Judge Joel Pearce has discovered the secret of turning writing into free anime DVDs.
Humankind cannot gain anything without giving something in return. To obtain, something of equal worth is lost. That is alchemy's first law of Equivalent Exchange. In those days, we really believed that to be the world's one, and only, truth.
The third volume of Fullmetal Alchemist is here, and proves to be more cross-genre fun. More Robin Hood than Frankenstein now, this is a series that proves it has the legs for two full series of adventure with the two brothers Elrick.
This volume finds Edward traveling on missions as a State Alchemist, Alphonse in tow. They quickly learn that the most challenging part of working for the state won't be the actual missions: the people of the Youswell coal mines hate State Alchemists. Edward is able to prove that he is different, though, and rumors begin to travel that a new Alchemist has arrived, one that will act as a champion to the people. But is Edward subverting the authority of his superiors, or just playing into their hands? His further travels lead the brothers to a popular tourist town, where a thief has been using alchemy to ply her trade. They then journey to Xenotime, a dried up mining town that is trying to create a philosopher's stone in order to carry on. The brothers need to investigate when they discover that impostors have already arrived.
Fullmetal Alchemist draws a lot from the myth of alchemy, which has served the series well thus far. The search for the philosopher's stone has become synonymous with the ultimate goal of alchemy itself: the impossibility of transmuting lead into gold. The philosopher's stone is a pipe dream, an impossible artifact that would shatter the laws of nature and put ultimate power into the hands of one man. Edward and Alphonses' quest for redemption seems, at this stage of the series, to be an impossibility. There are a number of fake philosopher stones, but they don't bring the brothers any closer to the real stone.
When Fullmetal Alchemist imported the mythology of alchemy from Medieval Europe, something else came along for the ride. The notion of sacrifice is at the core of the series, and it certainly has a European flair. Here, there is no sense of honor or duty. In order to gain power in this world, something critical must be sacrificed. In essence, the brothers sold their souls for the power they now wield, and they regret ever having started down that path. This will be a long and painful journey.
Fortunately for us, the two brothers have very exciting adventures along the way. Now that the characters and story has been established, the creators have settled into a nice rhythm, building further knowledge of alchemy and the Elrick brothers through their various adventures. This stage of Edward's journey has become even more complex morally, because he is trying to do good within a questionable organization. In these adventures, he needs to question why he is looking for the philosopher's stone, and consider whether or not his quest is worth the sacrifices he is going to have to make. The potential power of alchemy is also coming into focus, which is both good and bad. In the last episode on this disc, some very large scale transmutations were cast. If this is what young alchemists are capable of, I can only imagine what more powerful characters will be able to do. This is good because battles towards the end of the series ought to be massive. It's bad because the power of alchemy is already starting to get out of hand. The sacrifice needed for transmuting can be material, rather than personal, so even the largest combat spells can be cast without any real loss. It goes against the larger theme of the series.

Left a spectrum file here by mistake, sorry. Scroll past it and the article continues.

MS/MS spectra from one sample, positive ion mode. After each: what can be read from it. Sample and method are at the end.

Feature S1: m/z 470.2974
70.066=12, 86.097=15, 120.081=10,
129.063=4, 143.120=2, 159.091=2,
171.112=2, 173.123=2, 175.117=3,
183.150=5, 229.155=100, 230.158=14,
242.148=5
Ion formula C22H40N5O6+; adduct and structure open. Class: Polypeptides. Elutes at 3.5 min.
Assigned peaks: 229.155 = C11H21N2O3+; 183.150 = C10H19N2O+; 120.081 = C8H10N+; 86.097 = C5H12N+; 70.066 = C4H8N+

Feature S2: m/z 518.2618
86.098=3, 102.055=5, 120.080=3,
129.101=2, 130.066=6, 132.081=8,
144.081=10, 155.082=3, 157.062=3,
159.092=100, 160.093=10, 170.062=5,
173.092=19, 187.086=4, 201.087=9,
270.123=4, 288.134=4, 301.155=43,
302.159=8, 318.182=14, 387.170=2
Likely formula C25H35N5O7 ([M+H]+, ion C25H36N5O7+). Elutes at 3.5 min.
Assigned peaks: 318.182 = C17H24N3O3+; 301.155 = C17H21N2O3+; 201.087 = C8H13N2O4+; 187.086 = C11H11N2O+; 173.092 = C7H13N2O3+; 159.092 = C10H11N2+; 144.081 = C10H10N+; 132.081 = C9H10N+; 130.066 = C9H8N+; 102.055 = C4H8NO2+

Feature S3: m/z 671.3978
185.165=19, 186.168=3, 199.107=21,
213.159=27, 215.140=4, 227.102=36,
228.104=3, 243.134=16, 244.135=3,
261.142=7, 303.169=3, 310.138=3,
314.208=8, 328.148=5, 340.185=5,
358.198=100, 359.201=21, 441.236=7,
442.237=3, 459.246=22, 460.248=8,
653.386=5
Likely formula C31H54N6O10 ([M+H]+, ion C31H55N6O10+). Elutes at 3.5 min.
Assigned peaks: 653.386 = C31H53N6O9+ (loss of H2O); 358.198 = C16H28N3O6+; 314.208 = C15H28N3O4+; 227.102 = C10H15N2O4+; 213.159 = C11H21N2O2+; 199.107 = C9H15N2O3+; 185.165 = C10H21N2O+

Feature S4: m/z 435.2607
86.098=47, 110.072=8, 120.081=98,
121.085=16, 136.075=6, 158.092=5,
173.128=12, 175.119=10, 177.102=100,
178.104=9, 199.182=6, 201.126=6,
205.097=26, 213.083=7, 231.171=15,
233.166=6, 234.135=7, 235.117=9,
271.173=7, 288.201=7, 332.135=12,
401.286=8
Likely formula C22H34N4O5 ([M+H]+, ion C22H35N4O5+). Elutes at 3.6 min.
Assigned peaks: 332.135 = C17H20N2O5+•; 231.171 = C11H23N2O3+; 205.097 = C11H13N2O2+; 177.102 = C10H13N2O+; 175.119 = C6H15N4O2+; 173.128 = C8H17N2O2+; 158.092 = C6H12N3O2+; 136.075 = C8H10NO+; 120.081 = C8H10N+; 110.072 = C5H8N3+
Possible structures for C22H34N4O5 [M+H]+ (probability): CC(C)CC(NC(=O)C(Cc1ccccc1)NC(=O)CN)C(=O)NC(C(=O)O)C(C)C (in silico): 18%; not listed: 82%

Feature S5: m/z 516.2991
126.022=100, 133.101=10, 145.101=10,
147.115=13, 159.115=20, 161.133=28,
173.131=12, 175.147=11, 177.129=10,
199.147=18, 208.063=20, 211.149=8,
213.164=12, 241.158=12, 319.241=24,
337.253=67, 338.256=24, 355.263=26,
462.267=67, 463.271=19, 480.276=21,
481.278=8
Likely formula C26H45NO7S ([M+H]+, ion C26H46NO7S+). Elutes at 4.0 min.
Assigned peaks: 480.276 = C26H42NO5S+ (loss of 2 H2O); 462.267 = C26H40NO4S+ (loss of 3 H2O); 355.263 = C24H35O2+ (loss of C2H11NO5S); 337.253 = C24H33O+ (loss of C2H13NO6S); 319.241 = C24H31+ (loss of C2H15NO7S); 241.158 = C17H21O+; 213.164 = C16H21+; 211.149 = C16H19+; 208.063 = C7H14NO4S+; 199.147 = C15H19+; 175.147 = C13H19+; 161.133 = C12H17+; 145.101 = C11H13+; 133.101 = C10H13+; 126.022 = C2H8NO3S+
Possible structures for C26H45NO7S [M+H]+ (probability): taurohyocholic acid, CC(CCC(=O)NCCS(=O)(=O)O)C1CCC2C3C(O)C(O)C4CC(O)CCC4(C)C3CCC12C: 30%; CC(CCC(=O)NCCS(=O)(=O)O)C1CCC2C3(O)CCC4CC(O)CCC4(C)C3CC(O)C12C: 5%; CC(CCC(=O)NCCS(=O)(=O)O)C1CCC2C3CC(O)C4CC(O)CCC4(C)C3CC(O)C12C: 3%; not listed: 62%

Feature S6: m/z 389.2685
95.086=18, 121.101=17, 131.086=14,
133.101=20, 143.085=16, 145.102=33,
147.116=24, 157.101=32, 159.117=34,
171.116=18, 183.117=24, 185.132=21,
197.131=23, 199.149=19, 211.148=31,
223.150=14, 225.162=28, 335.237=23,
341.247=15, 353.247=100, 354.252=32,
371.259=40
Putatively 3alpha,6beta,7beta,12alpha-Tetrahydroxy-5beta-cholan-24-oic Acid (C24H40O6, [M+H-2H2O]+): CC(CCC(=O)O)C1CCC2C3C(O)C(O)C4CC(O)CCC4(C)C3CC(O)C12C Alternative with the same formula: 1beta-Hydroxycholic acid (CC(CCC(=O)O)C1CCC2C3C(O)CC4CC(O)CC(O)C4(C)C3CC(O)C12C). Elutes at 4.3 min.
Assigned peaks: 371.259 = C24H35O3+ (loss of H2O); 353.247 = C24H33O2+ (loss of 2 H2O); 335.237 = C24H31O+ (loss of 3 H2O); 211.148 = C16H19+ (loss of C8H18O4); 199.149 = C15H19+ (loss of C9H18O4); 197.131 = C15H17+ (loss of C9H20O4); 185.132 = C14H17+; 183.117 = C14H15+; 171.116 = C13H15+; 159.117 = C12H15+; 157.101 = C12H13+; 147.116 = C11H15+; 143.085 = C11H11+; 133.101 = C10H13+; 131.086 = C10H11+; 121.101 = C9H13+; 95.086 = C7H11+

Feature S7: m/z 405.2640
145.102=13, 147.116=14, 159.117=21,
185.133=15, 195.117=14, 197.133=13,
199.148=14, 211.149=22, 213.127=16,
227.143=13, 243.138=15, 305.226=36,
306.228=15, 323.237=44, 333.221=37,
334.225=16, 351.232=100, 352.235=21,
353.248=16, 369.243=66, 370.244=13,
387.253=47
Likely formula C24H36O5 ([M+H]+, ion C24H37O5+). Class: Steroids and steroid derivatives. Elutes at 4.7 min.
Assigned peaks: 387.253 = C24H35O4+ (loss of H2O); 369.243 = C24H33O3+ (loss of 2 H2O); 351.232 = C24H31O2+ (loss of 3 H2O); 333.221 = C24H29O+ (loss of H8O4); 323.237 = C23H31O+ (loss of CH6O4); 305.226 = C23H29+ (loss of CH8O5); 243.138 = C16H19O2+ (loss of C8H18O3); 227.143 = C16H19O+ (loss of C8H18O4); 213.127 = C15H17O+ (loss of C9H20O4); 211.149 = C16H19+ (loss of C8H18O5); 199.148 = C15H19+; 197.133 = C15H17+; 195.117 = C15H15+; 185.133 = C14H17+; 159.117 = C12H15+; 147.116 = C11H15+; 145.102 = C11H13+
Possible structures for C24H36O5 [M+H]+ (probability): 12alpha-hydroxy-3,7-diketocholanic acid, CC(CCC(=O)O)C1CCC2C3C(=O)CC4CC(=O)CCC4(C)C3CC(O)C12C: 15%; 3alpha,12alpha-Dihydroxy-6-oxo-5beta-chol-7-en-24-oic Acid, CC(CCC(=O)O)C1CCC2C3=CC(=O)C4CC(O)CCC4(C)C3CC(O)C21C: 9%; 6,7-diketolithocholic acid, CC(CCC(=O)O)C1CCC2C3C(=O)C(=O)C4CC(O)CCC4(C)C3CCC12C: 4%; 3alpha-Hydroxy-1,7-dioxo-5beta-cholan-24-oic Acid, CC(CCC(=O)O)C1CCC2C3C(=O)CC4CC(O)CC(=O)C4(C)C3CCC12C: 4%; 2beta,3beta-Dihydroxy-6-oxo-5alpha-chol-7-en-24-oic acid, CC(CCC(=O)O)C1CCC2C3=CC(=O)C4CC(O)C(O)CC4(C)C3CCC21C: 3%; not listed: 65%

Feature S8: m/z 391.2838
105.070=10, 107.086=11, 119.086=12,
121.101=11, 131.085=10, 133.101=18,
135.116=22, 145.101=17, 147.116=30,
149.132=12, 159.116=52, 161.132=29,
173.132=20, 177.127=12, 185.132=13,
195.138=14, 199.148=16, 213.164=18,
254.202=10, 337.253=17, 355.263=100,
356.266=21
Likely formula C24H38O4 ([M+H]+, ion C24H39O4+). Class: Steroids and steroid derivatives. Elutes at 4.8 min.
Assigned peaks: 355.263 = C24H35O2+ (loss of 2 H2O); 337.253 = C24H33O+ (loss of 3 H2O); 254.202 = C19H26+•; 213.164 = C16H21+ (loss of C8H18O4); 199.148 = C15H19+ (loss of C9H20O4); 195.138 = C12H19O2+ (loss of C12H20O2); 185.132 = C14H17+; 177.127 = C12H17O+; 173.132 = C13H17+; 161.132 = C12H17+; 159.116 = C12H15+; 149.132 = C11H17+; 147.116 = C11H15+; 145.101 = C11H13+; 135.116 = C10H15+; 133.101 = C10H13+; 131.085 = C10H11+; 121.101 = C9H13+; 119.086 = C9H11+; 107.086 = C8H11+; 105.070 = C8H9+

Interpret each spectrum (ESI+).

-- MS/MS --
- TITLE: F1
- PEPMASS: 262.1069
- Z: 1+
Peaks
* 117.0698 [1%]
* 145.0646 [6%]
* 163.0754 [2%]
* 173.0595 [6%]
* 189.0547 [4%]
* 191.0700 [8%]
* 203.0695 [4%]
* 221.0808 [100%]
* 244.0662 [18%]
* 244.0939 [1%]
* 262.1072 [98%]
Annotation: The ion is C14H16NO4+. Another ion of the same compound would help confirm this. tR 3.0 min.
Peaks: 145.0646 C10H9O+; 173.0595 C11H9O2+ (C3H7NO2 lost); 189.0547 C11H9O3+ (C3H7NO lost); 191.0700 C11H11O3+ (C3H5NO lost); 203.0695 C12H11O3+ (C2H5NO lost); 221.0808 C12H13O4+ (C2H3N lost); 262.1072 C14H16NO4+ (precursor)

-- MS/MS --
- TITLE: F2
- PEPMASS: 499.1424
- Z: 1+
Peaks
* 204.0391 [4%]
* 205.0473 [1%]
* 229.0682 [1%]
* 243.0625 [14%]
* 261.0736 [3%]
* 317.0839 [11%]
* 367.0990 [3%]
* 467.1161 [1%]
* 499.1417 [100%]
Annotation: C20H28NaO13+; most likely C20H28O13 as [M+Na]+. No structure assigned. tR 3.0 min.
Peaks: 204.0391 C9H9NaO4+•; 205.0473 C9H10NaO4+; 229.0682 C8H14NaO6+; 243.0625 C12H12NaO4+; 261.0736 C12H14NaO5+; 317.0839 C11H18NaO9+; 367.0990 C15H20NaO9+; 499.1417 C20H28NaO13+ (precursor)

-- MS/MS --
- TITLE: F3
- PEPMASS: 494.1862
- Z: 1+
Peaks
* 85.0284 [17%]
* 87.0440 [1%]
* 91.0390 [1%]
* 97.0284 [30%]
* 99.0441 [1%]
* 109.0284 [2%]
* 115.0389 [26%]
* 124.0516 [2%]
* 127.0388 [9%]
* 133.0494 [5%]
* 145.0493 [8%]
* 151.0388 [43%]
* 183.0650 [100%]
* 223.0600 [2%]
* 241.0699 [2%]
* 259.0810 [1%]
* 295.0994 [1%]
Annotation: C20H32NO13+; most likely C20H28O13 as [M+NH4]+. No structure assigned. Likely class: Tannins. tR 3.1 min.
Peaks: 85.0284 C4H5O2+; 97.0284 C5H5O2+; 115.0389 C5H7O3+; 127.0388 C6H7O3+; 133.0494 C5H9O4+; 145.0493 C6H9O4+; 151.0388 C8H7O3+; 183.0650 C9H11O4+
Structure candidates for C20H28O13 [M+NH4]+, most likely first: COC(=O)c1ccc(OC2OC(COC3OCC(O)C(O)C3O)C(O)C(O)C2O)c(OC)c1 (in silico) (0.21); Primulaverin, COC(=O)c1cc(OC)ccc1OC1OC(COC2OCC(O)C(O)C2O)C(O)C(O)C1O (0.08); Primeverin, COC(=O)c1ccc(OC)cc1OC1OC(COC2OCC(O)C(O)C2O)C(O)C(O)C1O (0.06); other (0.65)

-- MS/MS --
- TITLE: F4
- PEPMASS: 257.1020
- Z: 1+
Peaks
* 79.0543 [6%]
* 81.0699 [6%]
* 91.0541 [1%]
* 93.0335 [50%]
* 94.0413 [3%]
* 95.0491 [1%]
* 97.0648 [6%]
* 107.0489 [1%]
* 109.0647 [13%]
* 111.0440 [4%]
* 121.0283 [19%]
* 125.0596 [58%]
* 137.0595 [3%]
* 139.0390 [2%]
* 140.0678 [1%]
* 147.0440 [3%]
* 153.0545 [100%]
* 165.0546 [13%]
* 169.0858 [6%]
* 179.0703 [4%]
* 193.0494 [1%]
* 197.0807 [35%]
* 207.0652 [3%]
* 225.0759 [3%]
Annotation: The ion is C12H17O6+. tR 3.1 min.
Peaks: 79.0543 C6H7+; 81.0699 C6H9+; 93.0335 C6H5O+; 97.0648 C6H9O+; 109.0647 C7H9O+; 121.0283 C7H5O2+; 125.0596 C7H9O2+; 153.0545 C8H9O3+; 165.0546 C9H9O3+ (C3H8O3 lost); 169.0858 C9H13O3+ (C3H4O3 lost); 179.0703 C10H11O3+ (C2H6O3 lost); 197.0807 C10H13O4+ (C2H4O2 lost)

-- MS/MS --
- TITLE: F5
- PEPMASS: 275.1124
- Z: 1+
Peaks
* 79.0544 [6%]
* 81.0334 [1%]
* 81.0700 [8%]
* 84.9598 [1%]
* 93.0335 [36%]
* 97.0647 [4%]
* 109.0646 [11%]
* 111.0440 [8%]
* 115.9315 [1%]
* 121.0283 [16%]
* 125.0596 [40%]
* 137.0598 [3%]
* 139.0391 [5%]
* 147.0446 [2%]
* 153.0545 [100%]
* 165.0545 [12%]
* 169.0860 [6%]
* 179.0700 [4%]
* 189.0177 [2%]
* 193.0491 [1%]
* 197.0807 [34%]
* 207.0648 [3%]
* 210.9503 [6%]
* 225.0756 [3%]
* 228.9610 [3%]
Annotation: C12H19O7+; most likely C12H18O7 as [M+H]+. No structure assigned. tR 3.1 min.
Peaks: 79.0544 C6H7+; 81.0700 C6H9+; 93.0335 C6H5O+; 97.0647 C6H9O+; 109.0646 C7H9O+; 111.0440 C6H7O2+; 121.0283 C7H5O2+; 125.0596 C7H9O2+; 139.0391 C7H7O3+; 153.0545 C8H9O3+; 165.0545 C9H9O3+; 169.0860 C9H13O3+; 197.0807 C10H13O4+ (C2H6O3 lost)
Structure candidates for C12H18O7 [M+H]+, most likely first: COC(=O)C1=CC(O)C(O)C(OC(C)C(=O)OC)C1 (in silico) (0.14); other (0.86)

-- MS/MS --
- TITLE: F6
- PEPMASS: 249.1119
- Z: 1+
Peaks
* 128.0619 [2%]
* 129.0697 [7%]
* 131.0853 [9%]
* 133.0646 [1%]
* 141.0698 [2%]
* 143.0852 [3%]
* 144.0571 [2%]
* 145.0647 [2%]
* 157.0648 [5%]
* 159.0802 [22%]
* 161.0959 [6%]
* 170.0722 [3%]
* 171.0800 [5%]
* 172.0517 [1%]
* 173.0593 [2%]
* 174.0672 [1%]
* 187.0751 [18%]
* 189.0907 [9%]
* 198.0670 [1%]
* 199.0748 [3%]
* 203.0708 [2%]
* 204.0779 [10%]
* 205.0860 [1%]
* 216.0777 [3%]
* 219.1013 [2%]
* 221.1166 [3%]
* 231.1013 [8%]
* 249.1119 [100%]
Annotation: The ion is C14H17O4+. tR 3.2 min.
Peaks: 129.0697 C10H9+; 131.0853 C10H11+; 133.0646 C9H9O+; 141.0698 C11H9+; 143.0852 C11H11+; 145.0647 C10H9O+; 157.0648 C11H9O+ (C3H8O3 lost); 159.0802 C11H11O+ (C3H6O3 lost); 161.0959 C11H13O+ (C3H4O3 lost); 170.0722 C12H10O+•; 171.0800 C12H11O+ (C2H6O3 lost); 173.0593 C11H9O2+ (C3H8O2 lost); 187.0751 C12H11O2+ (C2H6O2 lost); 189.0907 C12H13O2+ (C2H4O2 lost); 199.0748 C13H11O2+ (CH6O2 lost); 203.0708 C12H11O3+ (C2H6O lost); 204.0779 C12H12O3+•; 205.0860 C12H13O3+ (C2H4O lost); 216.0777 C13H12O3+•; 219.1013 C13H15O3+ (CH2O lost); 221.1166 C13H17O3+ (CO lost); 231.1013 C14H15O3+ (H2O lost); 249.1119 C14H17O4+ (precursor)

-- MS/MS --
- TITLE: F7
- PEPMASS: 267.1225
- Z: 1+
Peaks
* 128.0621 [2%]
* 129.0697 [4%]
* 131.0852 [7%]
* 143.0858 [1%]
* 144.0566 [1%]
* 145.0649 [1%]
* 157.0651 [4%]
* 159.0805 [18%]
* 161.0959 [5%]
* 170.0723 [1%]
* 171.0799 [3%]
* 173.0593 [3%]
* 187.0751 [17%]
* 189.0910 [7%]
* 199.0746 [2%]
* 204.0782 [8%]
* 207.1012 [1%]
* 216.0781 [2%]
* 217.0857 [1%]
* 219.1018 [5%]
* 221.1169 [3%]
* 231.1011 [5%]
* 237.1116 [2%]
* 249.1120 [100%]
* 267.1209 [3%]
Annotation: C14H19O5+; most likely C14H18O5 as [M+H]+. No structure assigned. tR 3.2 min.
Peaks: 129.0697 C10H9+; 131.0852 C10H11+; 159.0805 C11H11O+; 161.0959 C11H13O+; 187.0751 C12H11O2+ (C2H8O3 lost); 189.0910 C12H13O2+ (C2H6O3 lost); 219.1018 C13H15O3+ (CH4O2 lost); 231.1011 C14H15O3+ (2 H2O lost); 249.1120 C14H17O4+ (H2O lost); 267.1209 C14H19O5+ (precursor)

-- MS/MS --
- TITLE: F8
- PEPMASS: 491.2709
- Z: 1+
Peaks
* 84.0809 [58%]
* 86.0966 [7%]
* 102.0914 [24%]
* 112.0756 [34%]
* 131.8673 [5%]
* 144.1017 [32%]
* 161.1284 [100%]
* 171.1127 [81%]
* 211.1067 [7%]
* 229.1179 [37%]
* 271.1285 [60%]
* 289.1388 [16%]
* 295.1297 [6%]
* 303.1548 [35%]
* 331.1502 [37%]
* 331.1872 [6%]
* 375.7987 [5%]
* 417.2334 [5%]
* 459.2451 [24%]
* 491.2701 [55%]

Overall, though, this is great, well thought out adventure at its best. It has deep, meaningful themes as well as a slick, attractive style.
The transfer is every bit as strong this time around, with a clean picture and strong sound, whether you choose Japanese or English dialogue. The Japanese voice work is stronger, though I listened to almost half in English this time. The loose translation creates a lighter, funnier feel for the series, but it works almost as well. There are few extras on the disc (unless you include the forced trailer at the beginning). There are some character stats, as well as a small art section. There is a serviceable booklet in the case, though, which contains more art and background information.
Fans of the first few volumes will find plenty more to like in this third installment. Fullmetal Alchemist has really hit its stride, and continues to be a treat for a wide range of anime fans. If you haven't yet checked out the series, it's well worth it.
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